My phone died just as the world ended in the film Don’t Look Up on Netflix. Touché?
This new doomsday flick shows Earth, already done in by human greed and prejudices, being destroyed for good by a gigantic comet sometime in the foreseeable future.
One takeaway from this reasonably gripping film was how humanity has lost the plot on the futility of evading pain, as in making painful but better choices. This when the year gone by has been a masterclass in experiencing pain.
Personally speaking, health crises (not just around COVID-19) and the departure of many loved ones, fused with reminders of romances that didn’t work out, created their own troubling mutations.
When I fell sick earlier this year with a ravaging fever, I’d imagine the Hooghly River as a blue-watered haven that could cool away all my pain. But I’d force myself to not think about broken relationships because I was scared of drowning in rivers of tears. And yet the memories would seep in, as jarring scenes in half-dreams, or jump cuts in a silent film. These were new revelations in exhaustion.
Later in the year, the restrictions on travel meant I couldn’t be with the new arrivals in the natal family, even if I had the means to travel. Not being able to travel beyond Greater Kolkata for work in nearly 20 months extracted its own price. When I finally did manage to do planes, trains and automobiles in Odisha, it was a huge relief. But if the circles under one’s feet were to be part of biometrics for identification during travels, I’m pretty sure mine would’ve withered away with non-use.
I’ve been fortunate on the work front in 2021. But much of this work has revealed more pain around people’s loss of livelihoods and dignity, how they never stood a chance against COVID-19 because of deprivations early on in life, or how they wanted to get somewhere but fell by the way side when they couldn’t run fast enough to remain where they were.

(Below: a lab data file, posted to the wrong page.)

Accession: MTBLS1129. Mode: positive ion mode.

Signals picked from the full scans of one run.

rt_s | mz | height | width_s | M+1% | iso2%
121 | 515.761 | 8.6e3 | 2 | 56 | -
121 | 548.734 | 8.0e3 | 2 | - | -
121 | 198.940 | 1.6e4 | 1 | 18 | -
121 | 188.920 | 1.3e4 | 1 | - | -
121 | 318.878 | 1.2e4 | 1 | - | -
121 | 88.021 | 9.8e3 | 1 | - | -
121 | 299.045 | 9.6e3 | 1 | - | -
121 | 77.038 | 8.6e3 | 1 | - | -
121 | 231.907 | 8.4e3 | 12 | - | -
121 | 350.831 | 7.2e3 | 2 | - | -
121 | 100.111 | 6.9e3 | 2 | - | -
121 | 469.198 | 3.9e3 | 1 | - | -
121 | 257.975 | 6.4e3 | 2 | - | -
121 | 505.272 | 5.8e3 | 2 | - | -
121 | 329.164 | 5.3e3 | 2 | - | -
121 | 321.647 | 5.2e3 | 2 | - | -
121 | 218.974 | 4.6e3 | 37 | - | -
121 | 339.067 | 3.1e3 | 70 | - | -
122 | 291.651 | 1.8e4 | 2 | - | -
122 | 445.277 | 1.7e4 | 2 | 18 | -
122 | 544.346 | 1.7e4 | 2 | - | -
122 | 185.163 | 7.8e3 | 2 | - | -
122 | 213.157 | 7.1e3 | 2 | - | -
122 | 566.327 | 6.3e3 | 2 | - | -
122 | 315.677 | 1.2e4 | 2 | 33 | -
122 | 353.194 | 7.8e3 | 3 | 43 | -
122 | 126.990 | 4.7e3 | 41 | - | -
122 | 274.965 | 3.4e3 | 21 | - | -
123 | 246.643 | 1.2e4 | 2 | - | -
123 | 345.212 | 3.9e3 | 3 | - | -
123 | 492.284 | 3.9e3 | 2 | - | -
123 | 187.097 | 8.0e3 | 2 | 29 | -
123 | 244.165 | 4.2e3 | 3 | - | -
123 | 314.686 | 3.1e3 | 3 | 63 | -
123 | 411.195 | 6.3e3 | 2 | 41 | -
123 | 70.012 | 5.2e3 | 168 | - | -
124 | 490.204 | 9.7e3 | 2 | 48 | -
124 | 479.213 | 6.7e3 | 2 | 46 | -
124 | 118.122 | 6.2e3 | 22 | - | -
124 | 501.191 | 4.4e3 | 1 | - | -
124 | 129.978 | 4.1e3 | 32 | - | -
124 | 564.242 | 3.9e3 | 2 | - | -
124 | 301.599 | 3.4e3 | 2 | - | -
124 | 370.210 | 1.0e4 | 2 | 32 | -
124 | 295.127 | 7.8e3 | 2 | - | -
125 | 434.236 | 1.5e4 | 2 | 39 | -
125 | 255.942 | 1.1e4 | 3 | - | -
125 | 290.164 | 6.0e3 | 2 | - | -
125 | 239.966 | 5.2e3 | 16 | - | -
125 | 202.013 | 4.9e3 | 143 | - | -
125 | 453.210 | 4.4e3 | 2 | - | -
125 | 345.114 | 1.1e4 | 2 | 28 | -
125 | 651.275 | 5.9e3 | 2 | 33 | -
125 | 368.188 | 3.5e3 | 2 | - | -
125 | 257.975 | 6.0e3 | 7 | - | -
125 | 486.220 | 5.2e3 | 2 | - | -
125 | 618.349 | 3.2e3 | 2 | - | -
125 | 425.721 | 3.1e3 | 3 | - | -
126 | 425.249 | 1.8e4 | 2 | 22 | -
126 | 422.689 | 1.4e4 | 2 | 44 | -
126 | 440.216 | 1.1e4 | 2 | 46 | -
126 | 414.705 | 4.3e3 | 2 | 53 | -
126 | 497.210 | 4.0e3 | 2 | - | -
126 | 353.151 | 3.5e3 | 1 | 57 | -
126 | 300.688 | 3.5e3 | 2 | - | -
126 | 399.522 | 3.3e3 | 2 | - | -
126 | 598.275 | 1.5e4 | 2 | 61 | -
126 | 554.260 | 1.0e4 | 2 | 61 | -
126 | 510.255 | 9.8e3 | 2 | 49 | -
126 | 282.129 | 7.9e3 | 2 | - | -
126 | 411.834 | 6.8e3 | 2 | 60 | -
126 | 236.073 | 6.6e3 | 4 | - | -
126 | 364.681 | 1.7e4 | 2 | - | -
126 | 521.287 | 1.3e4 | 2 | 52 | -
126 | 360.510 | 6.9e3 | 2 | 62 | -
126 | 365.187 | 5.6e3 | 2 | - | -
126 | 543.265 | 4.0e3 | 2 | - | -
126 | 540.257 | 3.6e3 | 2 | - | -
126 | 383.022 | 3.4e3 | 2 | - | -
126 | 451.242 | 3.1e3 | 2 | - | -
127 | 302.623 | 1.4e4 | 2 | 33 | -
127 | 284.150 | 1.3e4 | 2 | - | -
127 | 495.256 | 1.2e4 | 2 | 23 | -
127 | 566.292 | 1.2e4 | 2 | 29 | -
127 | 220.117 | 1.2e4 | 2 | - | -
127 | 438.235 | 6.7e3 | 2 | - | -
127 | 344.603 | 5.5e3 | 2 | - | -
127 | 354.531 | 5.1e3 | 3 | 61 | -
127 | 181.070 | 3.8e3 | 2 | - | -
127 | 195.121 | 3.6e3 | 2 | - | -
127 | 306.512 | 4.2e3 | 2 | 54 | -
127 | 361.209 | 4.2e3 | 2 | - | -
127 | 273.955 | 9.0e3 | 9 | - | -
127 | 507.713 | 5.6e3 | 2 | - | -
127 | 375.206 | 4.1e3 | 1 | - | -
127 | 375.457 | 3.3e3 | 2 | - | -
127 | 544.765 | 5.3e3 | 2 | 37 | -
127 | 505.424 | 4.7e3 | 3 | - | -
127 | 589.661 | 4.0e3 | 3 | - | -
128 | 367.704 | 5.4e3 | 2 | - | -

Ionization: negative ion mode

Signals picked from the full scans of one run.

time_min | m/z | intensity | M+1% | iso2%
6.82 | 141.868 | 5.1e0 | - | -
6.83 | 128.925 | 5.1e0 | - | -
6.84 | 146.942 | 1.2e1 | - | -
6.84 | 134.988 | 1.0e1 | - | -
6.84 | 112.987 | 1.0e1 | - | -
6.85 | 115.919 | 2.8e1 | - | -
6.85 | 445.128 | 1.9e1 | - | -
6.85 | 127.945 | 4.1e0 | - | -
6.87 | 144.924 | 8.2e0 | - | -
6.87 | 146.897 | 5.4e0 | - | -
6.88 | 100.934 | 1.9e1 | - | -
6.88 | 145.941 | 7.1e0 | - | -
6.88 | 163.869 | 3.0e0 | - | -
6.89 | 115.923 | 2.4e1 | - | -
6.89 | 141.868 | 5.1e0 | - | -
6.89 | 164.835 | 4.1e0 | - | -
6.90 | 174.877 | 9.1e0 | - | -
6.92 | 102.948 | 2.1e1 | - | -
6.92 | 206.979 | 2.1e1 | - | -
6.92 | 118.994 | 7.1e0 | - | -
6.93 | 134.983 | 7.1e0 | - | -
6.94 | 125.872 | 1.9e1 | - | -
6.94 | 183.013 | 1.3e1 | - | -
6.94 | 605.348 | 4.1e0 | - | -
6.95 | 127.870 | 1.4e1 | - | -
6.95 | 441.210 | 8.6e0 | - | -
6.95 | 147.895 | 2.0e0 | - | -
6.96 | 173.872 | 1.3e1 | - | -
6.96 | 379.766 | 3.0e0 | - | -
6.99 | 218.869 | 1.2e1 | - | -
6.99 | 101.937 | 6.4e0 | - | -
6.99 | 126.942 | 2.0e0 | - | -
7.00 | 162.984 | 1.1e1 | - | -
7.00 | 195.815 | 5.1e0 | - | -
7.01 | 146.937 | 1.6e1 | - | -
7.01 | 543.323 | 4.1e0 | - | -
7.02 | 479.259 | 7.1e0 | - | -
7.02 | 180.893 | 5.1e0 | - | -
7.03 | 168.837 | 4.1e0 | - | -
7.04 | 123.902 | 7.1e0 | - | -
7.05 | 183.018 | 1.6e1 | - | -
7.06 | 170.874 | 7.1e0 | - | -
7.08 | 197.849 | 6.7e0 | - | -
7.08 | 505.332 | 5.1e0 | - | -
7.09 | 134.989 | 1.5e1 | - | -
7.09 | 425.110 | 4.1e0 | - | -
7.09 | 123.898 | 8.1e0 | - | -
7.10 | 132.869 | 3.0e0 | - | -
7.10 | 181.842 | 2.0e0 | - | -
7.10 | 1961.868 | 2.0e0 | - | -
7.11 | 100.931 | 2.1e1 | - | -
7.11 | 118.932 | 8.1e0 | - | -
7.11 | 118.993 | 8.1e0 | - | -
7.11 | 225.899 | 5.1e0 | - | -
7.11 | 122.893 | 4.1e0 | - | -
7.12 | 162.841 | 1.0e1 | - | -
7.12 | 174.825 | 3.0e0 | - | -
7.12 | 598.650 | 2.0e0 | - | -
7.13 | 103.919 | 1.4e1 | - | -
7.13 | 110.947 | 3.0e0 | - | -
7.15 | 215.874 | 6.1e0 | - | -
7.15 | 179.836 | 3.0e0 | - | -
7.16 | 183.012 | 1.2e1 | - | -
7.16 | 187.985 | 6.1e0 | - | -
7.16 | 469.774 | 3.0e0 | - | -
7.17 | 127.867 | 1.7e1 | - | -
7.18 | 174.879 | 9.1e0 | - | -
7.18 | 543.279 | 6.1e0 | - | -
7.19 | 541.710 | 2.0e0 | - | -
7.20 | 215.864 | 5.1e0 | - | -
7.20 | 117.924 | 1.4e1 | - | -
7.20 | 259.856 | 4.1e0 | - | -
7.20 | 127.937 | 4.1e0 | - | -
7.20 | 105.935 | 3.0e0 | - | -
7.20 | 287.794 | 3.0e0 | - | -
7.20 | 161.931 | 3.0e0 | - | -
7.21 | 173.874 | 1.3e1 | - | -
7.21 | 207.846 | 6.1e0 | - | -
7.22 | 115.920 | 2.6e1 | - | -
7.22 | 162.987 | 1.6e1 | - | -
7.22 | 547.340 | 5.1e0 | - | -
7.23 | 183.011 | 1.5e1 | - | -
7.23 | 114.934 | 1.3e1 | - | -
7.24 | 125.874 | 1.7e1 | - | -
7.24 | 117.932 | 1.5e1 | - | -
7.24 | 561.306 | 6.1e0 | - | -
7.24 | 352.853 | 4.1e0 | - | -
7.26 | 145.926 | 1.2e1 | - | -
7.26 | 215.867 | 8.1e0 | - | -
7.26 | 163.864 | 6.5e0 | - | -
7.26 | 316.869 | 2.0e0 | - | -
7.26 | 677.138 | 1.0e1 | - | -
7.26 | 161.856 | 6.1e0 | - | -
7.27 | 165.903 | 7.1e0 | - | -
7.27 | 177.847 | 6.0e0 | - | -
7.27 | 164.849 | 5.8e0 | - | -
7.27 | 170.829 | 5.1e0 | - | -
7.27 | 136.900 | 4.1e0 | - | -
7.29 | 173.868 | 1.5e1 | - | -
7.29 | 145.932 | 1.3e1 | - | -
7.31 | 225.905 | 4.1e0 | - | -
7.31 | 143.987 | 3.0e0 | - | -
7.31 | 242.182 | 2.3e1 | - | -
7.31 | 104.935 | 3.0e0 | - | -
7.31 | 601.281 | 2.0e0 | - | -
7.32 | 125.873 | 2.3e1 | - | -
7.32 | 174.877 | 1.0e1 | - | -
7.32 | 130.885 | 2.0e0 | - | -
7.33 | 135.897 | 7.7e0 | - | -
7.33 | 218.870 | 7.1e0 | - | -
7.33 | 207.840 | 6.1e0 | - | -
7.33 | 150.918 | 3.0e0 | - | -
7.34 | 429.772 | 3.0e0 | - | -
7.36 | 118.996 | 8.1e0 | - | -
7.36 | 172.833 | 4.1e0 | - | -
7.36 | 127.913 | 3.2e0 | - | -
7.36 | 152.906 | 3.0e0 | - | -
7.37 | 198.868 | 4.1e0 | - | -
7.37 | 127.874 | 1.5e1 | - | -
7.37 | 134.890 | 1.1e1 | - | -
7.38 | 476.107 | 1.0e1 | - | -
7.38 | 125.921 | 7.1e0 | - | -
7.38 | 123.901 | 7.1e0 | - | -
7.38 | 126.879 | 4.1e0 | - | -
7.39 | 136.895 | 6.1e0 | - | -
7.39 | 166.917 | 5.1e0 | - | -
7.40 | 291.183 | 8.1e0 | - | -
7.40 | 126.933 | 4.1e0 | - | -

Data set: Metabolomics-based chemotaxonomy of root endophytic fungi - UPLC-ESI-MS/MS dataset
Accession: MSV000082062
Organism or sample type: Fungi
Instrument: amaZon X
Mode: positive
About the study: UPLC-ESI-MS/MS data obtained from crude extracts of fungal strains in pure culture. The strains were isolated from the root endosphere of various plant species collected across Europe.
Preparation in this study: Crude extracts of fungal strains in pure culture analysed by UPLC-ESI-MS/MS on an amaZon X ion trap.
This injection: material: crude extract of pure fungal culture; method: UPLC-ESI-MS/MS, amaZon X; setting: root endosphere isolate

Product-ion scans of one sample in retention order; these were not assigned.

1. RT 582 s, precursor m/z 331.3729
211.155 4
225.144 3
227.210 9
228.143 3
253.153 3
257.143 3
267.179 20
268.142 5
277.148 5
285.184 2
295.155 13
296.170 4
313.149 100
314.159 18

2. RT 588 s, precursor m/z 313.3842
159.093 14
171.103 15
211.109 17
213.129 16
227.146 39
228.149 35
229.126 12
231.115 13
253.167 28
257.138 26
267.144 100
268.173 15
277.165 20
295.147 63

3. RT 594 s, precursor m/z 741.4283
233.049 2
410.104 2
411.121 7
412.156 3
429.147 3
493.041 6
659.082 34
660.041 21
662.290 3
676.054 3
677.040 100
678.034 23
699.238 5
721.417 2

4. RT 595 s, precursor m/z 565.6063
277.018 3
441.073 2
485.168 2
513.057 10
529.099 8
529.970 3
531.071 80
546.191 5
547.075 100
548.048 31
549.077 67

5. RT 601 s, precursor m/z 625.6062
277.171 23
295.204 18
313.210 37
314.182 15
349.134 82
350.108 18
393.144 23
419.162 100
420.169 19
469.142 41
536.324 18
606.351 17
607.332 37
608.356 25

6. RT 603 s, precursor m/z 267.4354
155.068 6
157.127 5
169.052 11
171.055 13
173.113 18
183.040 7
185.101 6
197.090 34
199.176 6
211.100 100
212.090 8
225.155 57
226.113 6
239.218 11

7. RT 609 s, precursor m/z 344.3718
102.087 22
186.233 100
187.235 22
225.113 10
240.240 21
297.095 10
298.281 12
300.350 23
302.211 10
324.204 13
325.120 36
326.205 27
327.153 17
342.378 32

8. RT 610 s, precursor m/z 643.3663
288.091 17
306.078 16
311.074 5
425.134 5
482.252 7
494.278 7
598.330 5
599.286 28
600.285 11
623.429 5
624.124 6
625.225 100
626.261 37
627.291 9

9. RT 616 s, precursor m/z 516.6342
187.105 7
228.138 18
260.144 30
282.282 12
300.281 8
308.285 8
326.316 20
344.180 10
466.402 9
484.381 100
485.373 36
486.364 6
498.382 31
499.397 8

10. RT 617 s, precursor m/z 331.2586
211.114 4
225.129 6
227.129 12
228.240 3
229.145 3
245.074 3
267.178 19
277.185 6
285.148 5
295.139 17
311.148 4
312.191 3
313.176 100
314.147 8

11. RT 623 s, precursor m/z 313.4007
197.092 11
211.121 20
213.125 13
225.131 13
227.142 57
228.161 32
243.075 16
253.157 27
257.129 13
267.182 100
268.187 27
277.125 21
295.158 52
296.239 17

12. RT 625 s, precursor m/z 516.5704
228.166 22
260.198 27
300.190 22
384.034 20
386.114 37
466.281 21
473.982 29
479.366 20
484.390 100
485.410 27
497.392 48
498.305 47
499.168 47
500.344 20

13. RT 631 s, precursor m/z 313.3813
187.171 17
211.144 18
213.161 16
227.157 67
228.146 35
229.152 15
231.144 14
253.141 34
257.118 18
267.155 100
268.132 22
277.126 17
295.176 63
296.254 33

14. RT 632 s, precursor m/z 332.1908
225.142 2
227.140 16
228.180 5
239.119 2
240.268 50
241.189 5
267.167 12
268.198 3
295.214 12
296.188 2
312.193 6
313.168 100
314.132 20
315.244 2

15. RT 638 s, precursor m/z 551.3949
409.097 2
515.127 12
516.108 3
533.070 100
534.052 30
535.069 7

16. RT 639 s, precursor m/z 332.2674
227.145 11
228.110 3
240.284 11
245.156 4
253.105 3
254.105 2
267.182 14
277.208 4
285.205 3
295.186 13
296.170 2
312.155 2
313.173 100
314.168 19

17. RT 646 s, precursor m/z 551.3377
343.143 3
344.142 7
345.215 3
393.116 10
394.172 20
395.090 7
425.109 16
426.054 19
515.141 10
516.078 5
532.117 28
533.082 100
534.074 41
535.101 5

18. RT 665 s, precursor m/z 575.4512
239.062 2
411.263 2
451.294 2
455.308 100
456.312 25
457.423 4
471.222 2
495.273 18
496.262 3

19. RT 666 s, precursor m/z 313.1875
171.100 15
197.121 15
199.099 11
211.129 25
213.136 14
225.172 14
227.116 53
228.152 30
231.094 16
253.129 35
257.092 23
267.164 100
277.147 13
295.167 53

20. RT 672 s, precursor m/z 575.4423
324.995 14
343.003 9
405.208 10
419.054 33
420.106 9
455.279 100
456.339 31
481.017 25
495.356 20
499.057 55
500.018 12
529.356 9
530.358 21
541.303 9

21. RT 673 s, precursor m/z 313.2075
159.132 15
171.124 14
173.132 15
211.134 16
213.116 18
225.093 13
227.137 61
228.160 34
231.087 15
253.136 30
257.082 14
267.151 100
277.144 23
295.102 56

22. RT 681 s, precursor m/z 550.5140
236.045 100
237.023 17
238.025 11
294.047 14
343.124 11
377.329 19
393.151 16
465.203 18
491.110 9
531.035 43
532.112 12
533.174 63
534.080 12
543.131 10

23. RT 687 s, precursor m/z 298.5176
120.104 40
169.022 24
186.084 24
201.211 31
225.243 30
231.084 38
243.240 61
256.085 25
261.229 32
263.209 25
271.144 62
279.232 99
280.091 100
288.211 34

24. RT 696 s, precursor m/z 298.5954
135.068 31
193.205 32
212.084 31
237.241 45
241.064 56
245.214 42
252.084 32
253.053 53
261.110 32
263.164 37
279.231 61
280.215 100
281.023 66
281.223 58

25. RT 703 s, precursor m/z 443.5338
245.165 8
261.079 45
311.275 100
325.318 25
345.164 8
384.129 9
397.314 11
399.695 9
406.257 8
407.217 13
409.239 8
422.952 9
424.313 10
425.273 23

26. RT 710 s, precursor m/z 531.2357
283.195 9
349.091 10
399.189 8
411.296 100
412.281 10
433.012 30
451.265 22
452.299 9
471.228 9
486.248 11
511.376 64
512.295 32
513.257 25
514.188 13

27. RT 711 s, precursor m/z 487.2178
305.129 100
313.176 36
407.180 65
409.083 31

Mid-year, I took an online course on palliative care and it opened up fresh insight into the pains people endure – whether they’re care receivers or care givers.
There were new romantic flirtations too, but there was no escape from being stuck between a rock and a hard place, a mental slugfest between thoughts of what was or could’ve been and the fears of making new memories and wading into new pains.
Just when I thought there could possibly be no more pain, a dear friend fell grievously sick. The ache of not being able to have done anything for him was dulled only when I underwent an unexpectedly painful episode of dental treatment. But the soulful music playing in the taxi on my way home from the doctor’s chamber brought back memories of times spent with him over two decades.
To be fair, I did recover from some of the pains through the year. Each recovery was rejuvenating in some ways, often in spite of myself, and even if for a brief while. It seemed as if I’d become addicted to the cycle of pain. There’s no high if there’s no trough, is there?
With rejuvenation comes hope. Hope isn’t certainty, but it’s thrilling in ways big and small. What does 2022 have in store? I’m deeply uncertain but hopeful of a new beginning (or a new withering).
About the main photo: A shot from a visit to the Chintamoni Kar Bird Sanctuary in Narendrapur, on the southern fringes of the Kolkata jungle. An occasional visit to this tiny but wonderous green spot is highly recommended for a dose of rejuvenation. Photo credit: Pawan Dhall
2 responses to "Hope . . . and doubt . . . spring eternal"
Hope is the only uplifting emotion we carry … and we are lifted in hope !
Let’s hope things will be different next year, and we’ll have no more lockdowns.